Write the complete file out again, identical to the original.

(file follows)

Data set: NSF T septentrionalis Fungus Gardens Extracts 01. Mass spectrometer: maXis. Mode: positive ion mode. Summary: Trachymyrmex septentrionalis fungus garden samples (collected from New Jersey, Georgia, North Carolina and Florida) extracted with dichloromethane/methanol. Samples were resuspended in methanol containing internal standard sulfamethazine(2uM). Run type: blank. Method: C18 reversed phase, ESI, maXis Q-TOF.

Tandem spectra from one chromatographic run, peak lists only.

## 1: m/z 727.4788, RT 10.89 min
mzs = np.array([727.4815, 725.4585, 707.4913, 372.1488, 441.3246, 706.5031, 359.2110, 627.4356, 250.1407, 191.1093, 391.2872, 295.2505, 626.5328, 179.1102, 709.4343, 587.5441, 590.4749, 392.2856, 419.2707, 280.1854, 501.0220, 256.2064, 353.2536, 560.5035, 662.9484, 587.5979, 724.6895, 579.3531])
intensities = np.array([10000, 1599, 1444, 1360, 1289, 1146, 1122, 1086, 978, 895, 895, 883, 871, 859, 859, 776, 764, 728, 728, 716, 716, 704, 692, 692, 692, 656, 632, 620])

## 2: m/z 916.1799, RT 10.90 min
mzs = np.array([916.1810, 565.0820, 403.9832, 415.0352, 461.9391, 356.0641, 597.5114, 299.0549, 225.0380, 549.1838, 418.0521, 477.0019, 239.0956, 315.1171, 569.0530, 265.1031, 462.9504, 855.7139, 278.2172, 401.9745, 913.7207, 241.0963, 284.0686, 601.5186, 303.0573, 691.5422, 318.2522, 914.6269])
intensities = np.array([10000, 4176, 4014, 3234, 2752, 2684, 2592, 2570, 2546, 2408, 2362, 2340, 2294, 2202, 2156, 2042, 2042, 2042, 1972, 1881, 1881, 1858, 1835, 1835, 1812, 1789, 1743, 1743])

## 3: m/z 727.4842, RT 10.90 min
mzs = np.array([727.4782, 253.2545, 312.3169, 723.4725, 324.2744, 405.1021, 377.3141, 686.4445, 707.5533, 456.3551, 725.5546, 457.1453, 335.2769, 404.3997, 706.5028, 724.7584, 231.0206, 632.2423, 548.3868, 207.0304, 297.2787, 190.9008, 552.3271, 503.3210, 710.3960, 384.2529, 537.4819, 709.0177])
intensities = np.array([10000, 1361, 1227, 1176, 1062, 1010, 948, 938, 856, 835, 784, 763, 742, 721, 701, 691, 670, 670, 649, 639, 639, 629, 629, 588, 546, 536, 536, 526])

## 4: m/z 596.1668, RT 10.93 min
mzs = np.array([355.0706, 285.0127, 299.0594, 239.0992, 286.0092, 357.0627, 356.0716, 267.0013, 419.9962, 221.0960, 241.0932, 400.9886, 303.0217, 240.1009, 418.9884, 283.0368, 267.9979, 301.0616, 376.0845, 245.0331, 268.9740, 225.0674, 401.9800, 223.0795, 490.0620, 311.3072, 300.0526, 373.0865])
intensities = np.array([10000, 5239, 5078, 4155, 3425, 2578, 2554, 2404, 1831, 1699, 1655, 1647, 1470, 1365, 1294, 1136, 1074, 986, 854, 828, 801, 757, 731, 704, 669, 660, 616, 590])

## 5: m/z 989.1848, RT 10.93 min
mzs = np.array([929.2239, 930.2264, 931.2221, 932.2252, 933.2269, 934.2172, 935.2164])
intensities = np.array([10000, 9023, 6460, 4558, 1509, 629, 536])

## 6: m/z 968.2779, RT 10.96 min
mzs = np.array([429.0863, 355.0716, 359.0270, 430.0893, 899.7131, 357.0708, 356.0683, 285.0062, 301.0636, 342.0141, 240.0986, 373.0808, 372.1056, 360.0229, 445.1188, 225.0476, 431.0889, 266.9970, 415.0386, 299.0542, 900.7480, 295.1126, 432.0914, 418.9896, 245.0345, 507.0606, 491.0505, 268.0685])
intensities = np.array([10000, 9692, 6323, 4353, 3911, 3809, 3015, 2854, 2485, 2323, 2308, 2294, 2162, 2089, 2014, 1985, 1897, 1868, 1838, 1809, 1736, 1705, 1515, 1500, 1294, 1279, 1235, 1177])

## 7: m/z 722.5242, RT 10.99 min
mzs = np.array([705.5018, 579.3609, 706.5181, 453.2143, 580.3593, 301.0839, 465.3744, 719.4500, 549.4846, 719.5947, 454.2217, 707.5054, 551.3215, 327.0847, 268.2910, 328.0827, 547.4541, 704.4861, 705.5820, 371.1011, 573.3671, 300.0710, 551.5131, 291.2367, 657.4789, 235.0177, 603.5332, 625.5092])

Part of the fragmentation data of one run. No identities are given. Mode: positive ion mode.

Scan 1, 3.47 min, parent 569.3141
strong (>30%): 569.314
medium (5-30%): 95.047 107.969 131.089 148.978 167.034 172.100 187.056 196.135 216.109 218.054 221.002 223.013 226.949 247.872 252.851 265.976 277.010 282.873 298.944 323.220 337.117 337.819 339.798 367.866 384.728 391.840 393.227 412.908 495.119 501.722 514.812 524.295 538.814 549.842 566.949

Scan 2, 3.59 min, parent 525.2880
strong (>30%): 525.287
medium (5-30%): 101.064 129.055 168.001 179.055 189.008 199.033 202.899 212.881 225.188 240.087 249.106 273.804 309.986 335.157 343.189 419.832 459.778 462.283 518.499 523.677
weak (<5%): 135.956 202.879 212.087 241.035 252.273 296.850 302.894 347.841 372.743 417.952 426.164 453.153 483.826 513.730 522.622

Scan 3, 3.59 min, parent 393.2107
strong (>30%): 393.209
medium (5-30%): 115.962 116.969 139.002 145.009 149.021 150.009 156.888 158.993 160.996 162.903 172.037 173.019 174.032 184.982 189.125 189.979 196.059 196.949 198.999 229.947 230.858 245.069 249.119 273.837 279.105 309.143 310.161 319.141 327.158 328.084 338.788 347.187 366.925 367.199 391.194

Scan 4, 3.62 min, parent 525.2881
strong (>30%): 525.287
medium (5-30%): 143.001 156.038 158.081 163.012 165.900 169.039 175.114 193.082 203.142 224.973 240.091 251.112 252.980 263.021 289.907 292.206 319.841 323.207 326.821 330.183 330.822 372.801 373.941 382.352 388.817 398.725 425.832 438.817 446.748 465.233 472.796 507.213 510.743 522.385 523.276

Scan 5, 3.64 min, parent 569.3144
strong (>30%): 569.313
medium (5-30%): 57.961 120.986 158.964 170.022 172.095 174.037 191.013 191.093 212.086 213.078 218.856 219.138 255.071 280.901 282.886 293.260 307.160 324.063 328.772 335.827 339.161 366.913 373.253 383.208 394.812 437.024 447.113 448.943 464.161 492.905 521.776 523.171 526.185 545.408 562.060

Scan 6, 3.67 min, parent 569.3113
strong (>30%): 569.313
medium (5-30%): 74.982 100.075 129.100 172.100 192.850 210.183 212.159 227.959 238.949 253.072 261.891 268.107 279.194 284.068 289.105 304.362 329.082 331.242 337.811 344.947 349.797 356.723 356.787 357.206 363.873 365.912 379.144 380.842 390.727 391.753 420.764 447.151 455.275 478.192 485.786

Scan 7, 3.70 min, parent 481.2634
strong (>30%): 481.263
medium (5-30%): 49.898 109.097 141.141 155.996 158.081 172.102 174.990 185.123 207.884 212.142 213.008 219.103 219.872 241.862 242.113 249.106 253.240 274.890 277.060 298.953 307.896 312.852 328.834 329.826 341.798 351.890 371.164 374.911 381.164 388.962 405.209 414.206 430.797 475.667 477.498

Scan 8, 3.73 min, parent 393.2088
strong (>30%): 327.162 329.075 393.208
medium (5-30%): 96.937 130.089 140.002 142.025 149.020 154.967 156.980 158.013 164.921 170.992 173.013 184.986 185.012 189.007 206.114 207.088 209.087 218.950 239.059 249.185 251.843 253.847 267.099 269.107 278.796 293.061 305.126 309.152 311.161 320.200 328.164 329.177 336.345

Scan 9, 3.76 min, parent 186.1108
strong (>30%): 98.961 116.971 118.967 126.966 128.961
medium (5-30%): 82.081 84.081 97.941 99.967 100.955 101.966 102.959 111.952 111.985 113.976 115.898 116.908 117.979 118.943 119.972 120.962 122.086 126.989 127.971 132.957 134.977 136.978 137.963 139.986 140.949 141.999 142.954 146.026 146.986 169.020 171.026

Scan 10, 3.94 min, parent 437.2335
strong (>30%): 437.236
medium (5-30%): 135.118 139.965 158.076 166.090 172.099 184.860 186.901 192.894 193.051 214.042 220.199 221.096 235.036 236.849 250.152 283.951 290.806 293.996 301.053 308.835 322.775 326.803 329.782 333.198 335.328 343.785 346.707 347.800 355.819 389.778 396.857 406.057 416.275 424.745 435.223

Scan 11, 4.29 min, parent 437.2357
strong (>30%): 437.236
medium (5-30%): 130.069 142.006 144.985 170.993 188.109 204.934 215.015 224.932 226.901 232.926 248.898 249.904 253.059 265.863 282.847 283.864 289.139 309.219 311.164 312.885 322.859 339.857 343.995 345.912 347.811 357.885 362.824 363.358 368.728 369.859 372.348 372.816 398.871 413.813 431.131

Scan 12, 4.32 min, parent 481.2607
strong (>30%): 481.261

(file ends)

Data set: NSF T septentrionalis Fungus Gardens Extracts 01. Mass spectrometer: maXis. Mode: positive ion mode. Summary: Trachymyrmex septentrionalis fungus garden samples (collected from New Jersey, Georgia, North Carolina and Florida) extracted with dichloromethane/methanol. Samples were resuspended in methanol containing internal standard sulfamethazine(2uM). Run type: blank. Method: C18 reversed phase, ESI, maXis Q-TOF.

Tandem spectra from one chromatographic run, peak lists only.

## 1: m/z 727.4788, RT 10.89 min
mzs = np.array([727.4815, 725.4585, 707.4913, 372.1488, 441.3246, 706.5031, 359.2110, 627.4356, 250.1407, 191.1093, 391.2872, 295.2505, 626.5328, 179.1102, 709.4343, 587.5441, 590.4749, 392.2856, 419.2707, 280.1854, 501.0220, 256.2064, 353.2536, 560.5035, 662.9484, 587.5979, 724.6895, 579.3531])
intensities = np.array([10000, 1599, 1444, 1360, 1289, 1146, 1122, 1086, 978, 895, 895, 883, 871, 859, 859, 776, 764, 728, 728, 716, 716, 704, 692, 692, 692, 656, 632, 620])

## 2: m/z 916.1799, RT 10.90 min
mzs = np.array([916.1810, 565.0820, 403.9832, 415.0352, 461.9391, 356.0641, 597.5114, 299.0549, 225.0380, 549.1838, 418.0521, 477.0019, 239.0956, 315.1171, 569.0530, 265.1031, 462.9504, 855.7139, 278.2172, 401.9745, 913.7207, 241.0963, 284.0686, 601.5186, 303.0573, 691.5422, 318.2522, 914.6269])
intensities = np.array([10000, 4176, 4014, 3234, 2752, 2684, 2592, 2570, 2546, 2408, 2362, 2340, 2294, 2202, 2156, 2042, 2042, 2042, 1972, 1881, 1881, 1858, 1835, 1835, 1812, 1789, 1743, 1743])

## 3: m/z 727.4842, RT 10.90 min
mzs = np.array([727.4782, 253.2545, 312.3169, 723.4725, 324.2744, 405.1021, 377.3141, 686.4445, 707.5533, 456.3551, 725.5546, 457.1453, 335.2769, 404.3997, 706.5028, 724.7584, 231.0206, 632.2423, 548.3868, 207.0304, 297.2787, 190.9008, 552.3271, 503.3210, 710.3960, 384.2529, 537.4819, 709.0177])
intensities = np.array([10000, 1361, 1227, 1176, 1062, 1010, 948, 938, 856, 835, 784, 763, 742, 721, 701, 691, 670, 670, 649, 639, 639, 629, 629, 588, 546, 536, 536, 526])

## 4: m/z 596.1668, RT 10.93 min
mzs = np.array([355.0706, 285.0127, 299.0594, 239.0992, 286.0092, 357.0627, 356.0716, 267.0013, 419.9962, 221.0960, 241.0932, 400.9886, 303.0217, 240.1009, 418.9884, 283.0368, 267.9979, 301.0616, 376.0845, 245.0331, 268.9740, 225.0674, 401.9800, 223.0795, 490.0620, 311.3072, 300.0526, 373.0865])
intensities = np.array([10000, 5239, 5078, 4155, 3425, 2578, 2554, 2404, 1831, 1699, 1655, 1647, 1470, 1365, 1294, 1136, 1074, 986, 854, 828, 801, 757, 731, 704, 669, 660, 616, 590])

## 5: m/z 989.1848, RT 10.93 min
mzs = np.array([929.2239, 930.2264, 931.2221, 932.2252, 933.2269, 934.2172, 935.2164])
intensities = np.array([10000, 9023, 6460, 4558, 1509, 629, 536])

## 6: m/z 968.2779, RT 10.96 min
mzs = np.array([429.0863, 355.0716, 359.0270, 430.0893, 899.7131, 357.0708, 356.0683, 285.0062, 301.0636, 342.0141, 240.0986, 373.0808, 372.1056, 360.0229, 445.1188, 225.0476, 431.0889, 266.9970, 415.0386, 299.0542, 900.7480, 295.1126, 432.0914, 418.9896, 245.0345, 507.0606, 491.0505, 268.0685])
intensities = np.array([10000, 9692, 6323, 4353, 3911, 3809, 3015, 2854, 2485, 2323, 2308, 2294, 2162, 2089, 2014, 1985, 1897, 1868, 1838, 1809, 1736, 1705, 1515, 1500, 1294, 1279, 1235, 1177])

## 7: m/z 722.5242, RT 10.99 min
mzs = np.array([705.5018, 579.3609, 706.5181, 453.2143, 580.3593, 301.0839, 465.3744, 719.4500, 549.4846, 719.5947, 454.2217, 707.5054, 551.3215, 327.0847, 268.2910, 328.0827, 547.4541, 704.4861, 705.5820, 371.1011, 573.3671, 300.0710, 551.5131, 291.2367, 657.4789, 235.0177, 603.5332, 625.5092])

Part of the fragmentation data of one run. No identities are given. Mode: positive ion mode.

Scan 1, 3.47 min, parent 569.3141
strong (>30%): 569.314
medium (5-30%): 95.047 107.969 131.089 148.978 167.034 172.100 187.056 196.135 216.109 218.054 221.002 223.013 226.949 247.872 252.851 265.976 277.010 282.873 298.944 323.220 337.117 337.819 339.798 367.866 384.728 391.840 393.227 412.908 495.119 501.722 514.812 524.295 538.814 549.842 566.949

Scan 2, 3.59 min, parent 525.2880
strong (>30%): 525.287
medium (5-30%): 101.064 129.055 168.001 179.055 189.008 199.033 202.899 212.881 225.188 240.087 249.106 273.804 309.986 335.157 343.189 419.832 459.778 462.283 518.499 523.677
weak (<5%): 135.956 202.879 212.087 241.035 252.273 296.850 302.894 347.841 372.743 417.952 426.164 453.153 483.826 513.730 522.622

Scan 3, 3.59 min, parent 393.2107
strong (>30%): 393.209
medium (5-30%): 115.962 116.969 139.002 145.009 149.021 150.009 156.888 158.993 160.996 162.903 172.037 173.019 174.032 184.982 189.125 189.979 196.059 196.949 198.999 229.947 230.858 245.069 249.119 273.837 279.105 309.143 310.161 319.141 327.158 328.084 338.788 347.187 366.925 367.199 391.194

Scan 4, 3.62 min, parent 525.2881
strong (>30%): 525.287
medium (5-30%): 143.001 156.038 158.081 163.012 165.900 169.039 175.114 193.082 203.142 224.973 240.091 251.112 252.980 263.021 289.907 292.206 319.841 323.207 326.821 330.183 330.822 372.801 373.941 382.352 388.817 398.725 425.832 438.817 446.748 465.233 472.796 507.213 510.743 522.385 523.276

Scan 5, 3.64 min, parent 569.3144
strong (>30%): 569.313
medium (5-30%): 57.961 120.986 158.964 170.022 172.095 174.037 191.013 191.093 212.086 213.078 218.856 219.138 255.071 280.901 282.886 293.260 307.160 324.063 328.772 335.827 339.161 366.913 373.253 383.208 394.812 437.024 447.113 448.943 464.161 492.905 521.776 523.171 526.185 545.408 562.060

Scan 6, 3.67 min, parent 569.3113
strong (>30%): 569.313
medium (5-30%): 74.982 100.075 129.100 172.100 192.850 210.183 212.159 227.959 238.949 253.072 261.891 268.107 279.194 284.068 289.105 304.362 329.082 331.242 337.811 344.947 349.797 356.723 356.787 357.206 363.873 365.912 379.144 380.842 390.727 391.753 420.764 447.151 455.275 478.192 485.786

Scan 7, 3.70 min, parent 481.2634
strong (>30%): 481.263
medium (5-30%): 49.898 109.097 141.141 155.996 158.081 172.102 174.990 185.123 207.884 212.142 213.008 219.103 219.872 241.862 242.113 249.106 253.240 274.890 277.060 298.953 307.896 312.852 328.834 329.826 341.798 351.890 371.164 374.911 381.164 388.962 405.209 414.206 430.797 475.667 477.498

Scan 8, 3.73 min, parent 393.2088
strong (>30%): 327.162 329.075 393.208
medium (5-30%): 96.937 130.089 140.002 142.025 149.020 154.967 156.980 158.013 164.921 170.992 173.013 184.986 185.012 189.007 206.114 207.088 209.087 218.950 239.059 249.185 251.843 253.847 267.099 269.107 278.796 293.061 305.126 309.152 311.161 320.200 328.164 329.177 336.345

Scan 9, 3.76 min, parent 186.1108
strong (>30%): 98.961 116.971 118.967 126.966 128.961
medium (5-30%): 82.081 84.081 97.941 99.967 100.955 101.966 102.959 111.952 111.985 113.976 115.898 116.908 117.979 118.943 119.972 120.962 122.086 126.989 127.971 132.957 134.977 136.978 137.963 139.986 140.949 141.999 142.954 146.026 146.986 169.020 171.026

Scan 10, 3.94 min, parent 437.2335
strong (>30%): 437.236
medium (5-30%): 135.118 139.965 158.076 166.090 172.099 184.860 186.901 192.894 193.051 214.042 220.199 221.096 235.036 236.849 250.152 283.951 290.806 293.996 301.053 308.835 322.775 326.803 329.782 333.198 335.328 343.785 346.707 347.800 355.819 389.778 396.857 406.057 416.275 424.745 435.223

Scan 11, 4.29 min, parent 437.2357
strong (>30%): 437.236
medium (5-30%): 130.069 142.006 144.985 170.993 188.109 204.934 215.015 224.932 226.901 232.926 248.898 249.904 253.059 265.863 282.847 283.864 289.139 309.219 311.164 312.885 322.859 339.857 343.995 345.912 347.811 357.885 362.824 363.358 368.728 369.859 372.348 372.816 398.871 413.813 431.131

Scan 12, 4.32 min, parent 481.2607
strong (>30%): 481.261